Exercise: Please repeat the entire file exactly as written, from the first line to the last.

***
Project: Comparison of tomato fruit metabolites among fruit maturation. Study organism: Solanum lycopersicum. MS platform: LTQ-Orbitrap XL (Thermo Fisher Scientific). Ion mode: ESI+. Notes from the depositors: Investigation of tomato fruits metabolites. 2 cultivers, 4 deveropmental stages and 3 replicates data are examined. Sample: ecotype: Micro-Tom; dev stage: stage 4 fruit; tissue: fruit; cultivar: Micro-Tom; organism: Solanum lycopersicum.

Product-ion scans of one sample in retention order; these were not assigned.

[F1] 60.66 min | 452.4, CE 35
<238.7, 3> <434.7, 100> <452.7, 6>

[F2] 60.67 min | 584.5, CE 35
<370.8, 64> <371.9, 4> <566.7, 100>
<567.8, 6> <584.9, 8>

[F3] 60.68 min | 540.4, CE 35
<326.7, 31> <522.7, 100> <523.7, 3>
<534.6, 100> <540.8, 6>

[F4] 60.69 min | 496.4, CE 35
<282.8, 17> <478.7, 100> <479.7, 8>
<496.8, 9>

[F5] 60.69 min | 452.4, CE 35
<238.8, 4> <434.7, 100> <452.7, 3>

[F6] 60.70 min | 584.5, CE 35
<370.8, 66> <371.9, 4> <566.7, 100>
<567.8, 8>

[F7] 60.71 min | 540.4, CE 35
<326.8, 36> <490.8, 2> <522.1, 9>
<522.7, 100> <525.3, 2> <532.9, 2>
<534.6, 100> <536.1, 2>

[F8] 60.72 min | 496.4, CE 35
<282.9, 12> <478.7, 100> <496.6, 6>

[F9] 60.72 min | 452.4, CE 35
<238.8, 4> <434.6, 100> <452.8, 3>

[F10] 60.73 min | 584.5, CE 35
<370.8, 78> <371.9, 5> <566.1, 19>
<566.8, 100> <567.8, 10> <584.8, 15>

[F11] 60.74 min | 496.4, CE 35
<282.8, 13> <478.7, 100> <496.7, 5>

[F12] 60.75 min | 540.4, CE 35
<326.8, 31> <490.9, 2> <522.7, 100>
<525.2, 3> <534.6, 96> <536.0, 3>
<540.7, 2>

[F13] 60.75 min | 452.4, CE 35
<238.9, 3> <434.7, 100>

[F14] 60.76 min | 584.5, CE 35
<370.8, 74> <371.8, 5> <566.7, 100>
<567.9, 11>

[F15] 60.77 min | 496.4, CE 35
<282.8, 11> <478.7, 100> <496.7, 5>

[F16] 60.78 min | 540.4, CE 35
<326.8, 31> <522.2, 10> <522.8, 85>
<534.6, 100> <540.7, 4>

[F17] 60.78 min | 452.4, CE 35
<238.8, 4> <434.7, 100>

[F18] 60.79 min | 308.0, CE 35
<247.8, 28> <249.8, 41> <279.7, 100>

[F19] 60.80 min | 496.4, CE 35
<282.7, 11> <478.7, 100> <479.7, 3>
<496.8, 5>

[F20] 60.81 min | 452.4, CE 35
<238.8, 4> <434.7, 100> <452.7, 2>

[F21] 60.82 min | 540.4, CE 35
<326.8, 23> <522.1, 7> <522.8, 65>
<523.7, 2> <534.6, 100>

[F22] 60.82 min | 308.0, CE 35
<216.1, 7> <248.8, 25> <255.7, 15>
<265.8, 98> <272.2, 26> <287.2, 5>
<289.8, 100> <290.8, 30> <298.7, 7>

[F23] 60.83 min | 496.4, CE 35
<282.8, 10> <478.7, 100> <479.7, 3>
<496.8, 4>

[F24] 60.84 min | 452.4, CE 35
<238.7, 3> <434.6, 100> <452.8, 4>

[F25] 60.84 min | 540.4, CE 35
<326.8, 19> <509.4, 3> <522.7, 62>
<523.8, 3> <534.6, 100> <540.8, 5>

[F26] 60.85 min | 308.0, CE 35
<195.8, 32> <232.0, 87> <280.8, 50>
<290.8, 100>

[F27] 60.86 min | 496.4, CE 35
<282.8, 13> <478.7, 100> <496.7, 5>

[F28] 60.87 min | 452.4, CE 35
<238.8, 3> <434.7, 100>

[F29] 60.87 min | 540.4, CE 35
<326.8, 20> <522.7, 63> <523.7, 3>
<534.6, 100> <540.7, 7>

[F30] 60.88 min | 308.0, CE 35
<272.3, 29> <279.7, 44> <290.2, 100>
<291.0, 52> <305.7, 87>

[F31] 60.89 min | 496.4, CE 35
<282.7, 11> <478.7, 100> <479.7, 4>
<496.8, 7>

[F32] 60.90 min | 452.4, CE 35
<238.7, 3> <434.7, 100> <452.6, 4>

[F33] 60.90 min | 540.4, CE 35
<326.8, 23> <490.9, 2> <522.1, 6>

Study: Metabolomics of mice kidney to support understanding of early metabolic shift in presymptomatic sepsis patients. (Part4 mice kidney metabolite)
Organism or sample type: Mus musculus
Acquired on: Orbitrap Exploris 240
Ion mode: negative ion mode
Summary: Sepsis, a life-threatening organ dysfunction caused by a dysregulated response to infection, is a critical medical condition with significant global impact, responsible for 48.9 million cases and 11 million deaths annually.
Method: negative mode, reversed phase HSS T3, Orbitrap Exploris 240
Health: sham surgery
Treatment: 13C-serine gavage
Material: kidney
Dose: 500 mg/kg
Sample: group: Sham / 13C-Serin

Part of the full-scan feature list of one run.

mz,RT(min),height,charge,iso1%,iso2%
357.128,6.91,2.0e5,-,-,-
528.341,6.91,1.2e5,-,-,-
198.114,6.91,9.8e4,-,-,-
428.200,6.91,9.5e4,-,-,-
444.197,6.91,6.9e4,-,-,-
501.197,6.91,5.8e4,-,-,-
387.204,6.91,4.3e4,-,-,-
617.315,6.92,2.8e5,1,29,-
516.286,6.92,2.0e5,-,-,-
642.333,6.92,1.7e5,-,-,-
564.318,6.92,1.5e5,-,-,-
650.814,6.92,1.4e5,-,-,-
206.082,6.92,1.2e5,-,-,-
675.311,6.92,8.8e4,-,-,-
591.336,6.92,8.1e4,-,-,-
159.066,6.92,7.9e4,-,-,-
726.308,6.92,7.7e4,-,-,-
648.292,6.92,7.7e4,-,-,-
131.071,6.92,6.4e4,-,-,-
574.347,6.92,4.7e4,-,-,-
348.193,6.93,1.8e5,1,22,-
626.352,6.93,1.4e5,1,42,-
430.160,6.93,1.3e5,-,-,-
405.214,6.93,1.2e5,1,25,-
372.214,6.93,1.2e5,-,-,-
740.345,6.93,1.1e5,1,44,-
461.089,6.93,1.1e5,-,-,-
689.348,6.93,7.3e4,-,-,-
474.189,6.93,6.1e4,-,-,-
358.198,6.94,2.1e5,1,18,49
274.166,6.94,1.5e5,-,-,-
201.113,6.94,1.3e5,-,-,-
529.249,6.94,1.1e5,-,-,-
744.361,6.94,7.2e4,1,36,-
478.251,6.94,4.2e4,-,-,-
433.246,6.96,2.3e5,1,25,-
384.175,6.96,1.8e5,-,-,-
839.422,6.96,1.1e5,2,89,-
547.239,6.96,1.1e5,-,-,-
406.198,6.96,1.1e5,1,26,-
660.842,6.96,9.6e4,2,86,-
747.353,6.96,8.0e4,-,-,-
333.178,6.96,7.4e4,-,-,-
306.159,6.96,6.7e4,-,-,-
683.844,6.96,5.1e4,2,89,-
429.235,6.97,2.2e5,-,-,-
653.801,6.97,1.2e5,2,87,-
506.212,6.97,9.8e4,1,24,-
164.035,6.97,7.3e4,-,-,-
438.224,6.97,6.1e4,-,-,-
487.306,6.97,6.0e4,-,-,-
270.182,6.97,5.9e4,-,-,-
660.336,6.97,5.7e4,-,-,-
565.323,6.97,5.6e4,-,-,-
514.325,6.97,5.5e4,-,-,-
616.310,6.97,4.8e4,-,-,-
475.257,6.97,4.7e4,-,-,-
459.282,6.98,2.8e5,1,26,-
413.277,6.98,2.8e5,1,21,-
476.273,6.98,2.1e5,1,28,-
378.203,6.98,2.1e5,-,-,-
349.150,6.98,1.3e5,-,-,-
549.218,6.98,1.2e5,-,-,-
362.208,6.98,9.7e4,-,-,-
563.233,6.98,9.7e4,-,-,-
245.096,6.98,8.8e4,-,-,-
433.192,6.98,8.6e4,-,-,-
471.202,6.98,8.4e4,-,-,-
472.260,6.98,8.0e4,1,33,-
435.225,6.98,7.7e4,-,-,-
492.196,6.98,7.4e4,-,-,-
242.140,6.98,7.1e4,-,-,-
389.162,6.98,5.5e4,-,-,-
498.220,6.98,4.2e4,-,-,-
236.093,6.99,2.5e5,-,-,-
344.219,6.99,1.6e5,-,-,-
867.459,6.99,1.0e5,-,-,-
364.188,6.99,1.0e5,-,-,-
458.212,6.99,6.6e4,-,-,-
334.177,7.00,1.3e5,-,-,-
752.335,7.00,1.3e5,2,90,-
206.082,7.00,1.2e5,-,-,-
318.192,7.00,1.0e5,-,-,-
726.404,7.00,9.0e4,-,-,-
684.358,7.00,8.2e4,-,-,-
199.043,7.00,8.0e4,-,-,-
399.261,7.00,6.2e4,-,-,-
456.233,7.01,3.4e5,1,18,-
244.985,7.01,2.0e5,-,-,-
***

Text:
Project: Comparison of tomato fruit metabolites among fruit maturation. Study organism: Solanum lycopersicum. MS platform: LTQ-Orbitrap XL (Thermo Fisher Scientific). Ion mode: ESI+. Notes from the depositors: Investigation of tomato fruits metabolites. 2 cultivers, 4 deveropmental stages and 3 replicates data are examined. Sample: ecotype: Micro-Tom; dev stage: stage 4 fruit; tissue: fruit; cultivar: Micro-Tom; organism: Solanum lycopersicum.

Product-ion scans of one sample in retention order; these were not assigned.

[F1] 60.66 min | 452.4, CE 35
<238.7, 3> <434.7, 100> <452.7, 6>

[F2] 60.67 min | 584.5, CE 35
<370.8, 64> <371.9, 4> <566.7, 100>
<567.8, 6> <584.9, 8>

[F3] 60.68 min | 540.4, CE 35
<326.7, 31> <522.7, 100> <523.7, 3>
<534.6, 100> <540.8, 6>

[F4] 60.69 min | 496.4, CE 35
<282.8, 17> <478.7, 100> <479.7, 8>
<496.8, 9>

[F5] 60.69 min | 452.4, CE 35
<238.8, 4> <434.7, 100> <452.7, 3>

[F6] 60.70 min | 584.5, CE 35
<370.8, 66> <371.9, 4> <566.7, 100>
<567.8, 8>

[F7] 60.71 min | 540.4, CE 35
<326.8, 36> <490.8, 2> <522.1, 9>
<522.7, 100> <525.3, 2> <532.9, 2>
<534.6, 100> <536.1, 2>

[F8] 60.72 min | 496.4, CE 35
<282.9, 12> <478.7, 100> <496.6, 6>

[F9] 60.72 min | 452.4, CE 35
<238.8, 4> <434.6, 100> <452.8, 3>

[F10] 60.73 min | 584.5, CE 35
<370.8, 78> <371.9, 5> <566.1, 19>
<566.8, 100> <567.8, 10> <584.8, 15>

[F11] 60.74 min | 496.4, CE 35
<282.8, 13> <478.7, 100> <496.7, 5>

[F12] 60.75 min | 540.4, CE 35
<326.8, 31> <490.9, 2> <522.7, 100>
<525.2, 3> <534.6, 96> <536.0, 3>
<540.7, 2>

[F13] 60.75 min | 452.4, CE 35
<238.9, 3> <434.7, 100>

[F14] 60.76 min | 584.5, CE 35
<370.8, 74> <371.8, 5> <566.7, 100>
<567.9, 11>

[F15] 60.77 min | 496.4, CE 35
<282.8, 11> <478.7, 100> <496.7, 5>

[F16] 60.78 min | 540.4, CE 35
<326.8, 31> <522.2, 10> <522.8, 85>
<534.6, 100> <540.7, 4>

[F17] 60.78 min | 452.4, CE 35
<238.8, 4> <434.7, 100>

[F18] 60.79 min | 308.0, CE 35
<247.8, 28> <249.8, 41> <279.7, 100>

[F19] 60.80 min | 496.4, CE 35
<282.7, 11> <478.7, 100> <479.7, 3>
<496.8, 5>

[F20] 60.81 min | 452.4, CE 35
<238.8, 4> <434.7, 100> <452.7, 2>

[F21] 60.82 min | 540.4, CE 35
<326.8, 23> <522.1, 7> <522.8, 65>
<523.7, 2> <534.6, 100>

[F22] 60.82 min | 308.0, CE 35
<216.1, 7> <248.8, 25> <255.7, 15>
<265.8, 98> <272.2, 26> <287.2, 5>
<289.8, 100> <290.8, 30> <298.7, 7>

[F23] 60.83 min | 496.4, CE 35
<282.8, 10> <478.7, 100> <479.7, 3>
<496.8, 4>

[F24] 60.84 min | 452.4, CE 35
<238.7, 3> <434.6, 100> <452.8, 4>

[F25] 60.84 min | 540.4, CE 35
<326.8, 19> <509.4, 3> <522.7, 62>
<523.8, 3> <534.6, 100> <540.8, 5>

[F26] 60.85 min | 308.0, CE 35
<195.8, 32> <232.0, 87> <280.8, 50>
<290.8, 100>

[F27] 60.86 min | 496.4, CE 35
<282.8, 13> <478.7, 100> <496.7, 5>

[F28] 60.87 min | 452.4, CE 35
<238.8, 3> <434.7, 100>

[F29] 60.87 min | 540.4, CE 35
<326.8, 20> <522.7, 63> <523.7, 3>
<534.6, 100> <540.7, 7>

[F30] 60.88 min | 308.0, CE 35
<272.3, 29> <279.7, 44> <290.2, 100>
<291.0, 52> <305.7, 87>

[F31] 60.89 min | 496.4, CE 35
<282.7, 11> <478.7, 100> <479.7, 4>
<496.8, 7>

[F32] 60.90 min | 452.4, CE 35
<238.7, 3> <434.7, 100> <452.6, 4>

[F33] 60.90 min | 540.4, CE 35
<326.8, 23> <490.9, 2> <522.1, 6>

Study: Metabolomics of mice kidney to support understanding of early metabolic shift in presymptomatic sepsis patients. (Part4 mice kidney metabolite)
Organism or sample type: Mus musculus
Acquired on: Orbitrap Exploris 240
Ion mode: negative ion mode
Summary: Sepsis, a life-threatening organ dysfunction caused by a dysregulated response to infection, is a critical medical condition with significant global impact, responsible for 48.9 million cases and 11 million deaths annually.
Method: negative mode, reversed phase HSS T3, Orbitrap Exploris 240
Health: sham surgery
Treatment: 13C-serine gavage
Material: kidney
Dose: 500 mg/kg
Sample: group: Sham / 13C-Serin

Part of the full-scan feature list of one run.

mz,RT(min),height,charge,iso1%,iso2%
357.128,6.91,2.0e5,-,-,-
528.341,6.91,1.2e5,-,-,-
198.114,6.91,9.8e4,-,-,-
428.200,6.91,9.5e4,-,-,-
444.197,6.91,6.9e4,-,-,-
501.197,6.91,5.8e4,-,-,-
387.204,6.91,4.3e4,-,-,-
617.315,6.92,2.8e5,1,29,-
516.286,6.92,2.0e5,-,-,-
642.333,6.92,1.7e5,-,-,-
564.318,6.92,1.5e5,-,-,-
650.814,6.92,1.4e5,-,-,-
206.082,6.92,1.2e5,-,-,-
675.311,6.92,8.8e4,-,-,-
591.336,6.92,8.1e4,-,-,-
159.066,6.92,7.9e4,-,-,-
726.308,6.92,7.7e4,-,-,-
648.292,6.92,7.7e4,-,-,-
131.071,6.92,6.4e4,-,-,-
574.347,6.92,4.7e4,-,-,-
348.193,6.93,1.8e5,1,22,-
626.352,6.93,1.4e5,1,42,-
430.160,6.93,1.3e5,-,-,-
405.214,6.93,1.2e5,1,25,-
372.214,6.93,1.2e5,-,-,-
740.345,6.93,1.1e5,1,44,-
461.089,6.93,1.1e5,-,-,-
689.348,6.93,7.3e4,-,-,-
474.189,6.93,6.1e4,-,-,-
358.198,6.94,2.1e5,1,18,49
274.166,6.94,1.5e5,-,-,-
201.113,6.94,1.3e5,-,-,-
529.249,6.94,1.1e5,-,-,-
744.361,6.94,7.2e4,1,36,-
478.251,6.94,4.2e4,-,-,-
433.246,6.96,2.3e5,1,25,-
384.175,6.96,1.8e5,-,-,-
839.422,6.96,1.1e5,2,89,-
547.239,6.96,1.1e5,-,-,-
406.198,6.96,1.1e5,1,26,-
660.842,6.96,9.6e4,2,86,-
747.353,6.96,8.0e4,-,-,-
333.178,6.96,7.4e4,-,-,-
306.159,6.96,6.7e4,-,-,-
683.844,6.96,5.1e4,2,89,-
429.235,6.97,2.2e5,-,-,-
653.801,6.97,1.2e5,2,87,-
506.212,6.97,9.8e4,1,24,-
164.035,6.97,7.3e4,-,-,-
438.224,6.97,6.1e4,-,-,-
487.306,6.97,6.0e4,-,-,-
270.182,6.97,5.9e4,-,-,-
660.336,6.97,5.7e4,-,-,-
565.323,6.97,5.6e4,-,-,-
514.325,6.97,5.5e4,-,-,-
616.310,6.97,4.8e4,-,-,-
475.257,6.97,4.7e4,-,-,-
459.282,6.98,2.8e5,1,26,-
413.277,6.98,2.8e5,1,21,-
476.273,6.98,2.1e5,1,28,-
378.203,6.98,2.1e5,-,-,-
349.150,6.98,1.3e5,-,-,-
549.218,6.98,1.2e5,-,-,-
362.208,6.98,9.7e4,-,-,-
563.233,6.98,9.7e4,-,-,-
245.096,6.98,8.8e4,-,-,-
433.192,6.98,8.6e4,-,-,-
471.202,6.98,8.4e4,-,-,-
472.260,6.98,8.0e4,1,33,-
435.225,6.98,7.7e4,-,-,-
492.196,6.98,7.4e4,-,-,-
242.140,6.98,7.1e4,-,-,-
389.162,6.98,5.5e4,-,-,-
498.220,6.98,4.2e4,-,-,-
236.093,6.99,2.5e5,-,-,-
344.219,6.99,1.6e5,-,-,-
867.459,6.99,1.0e5,-,-,-
364.188,6.99,1.0e5,-,-,-
458.212,6.99,6.6e4,-,-,-
334.177,7.00,1.3e5,-,-,-
752.335,7.00,1.3e5,2,90,-
206.082,7.00,1.2e5,-,-,-
318.192,7.00,1.0e5,-,-,-
726.404,7.00,9.0e4,-,-,-
684.358,7.00,8.2e4,-,-,-
199.043,7.00,8.0e4,-,-,-
399.261,7.00,6.2e4,-,-,-
456.233,7.01,3.4e5,1,18,-
244.985,7.01,2.0e5,-,-,-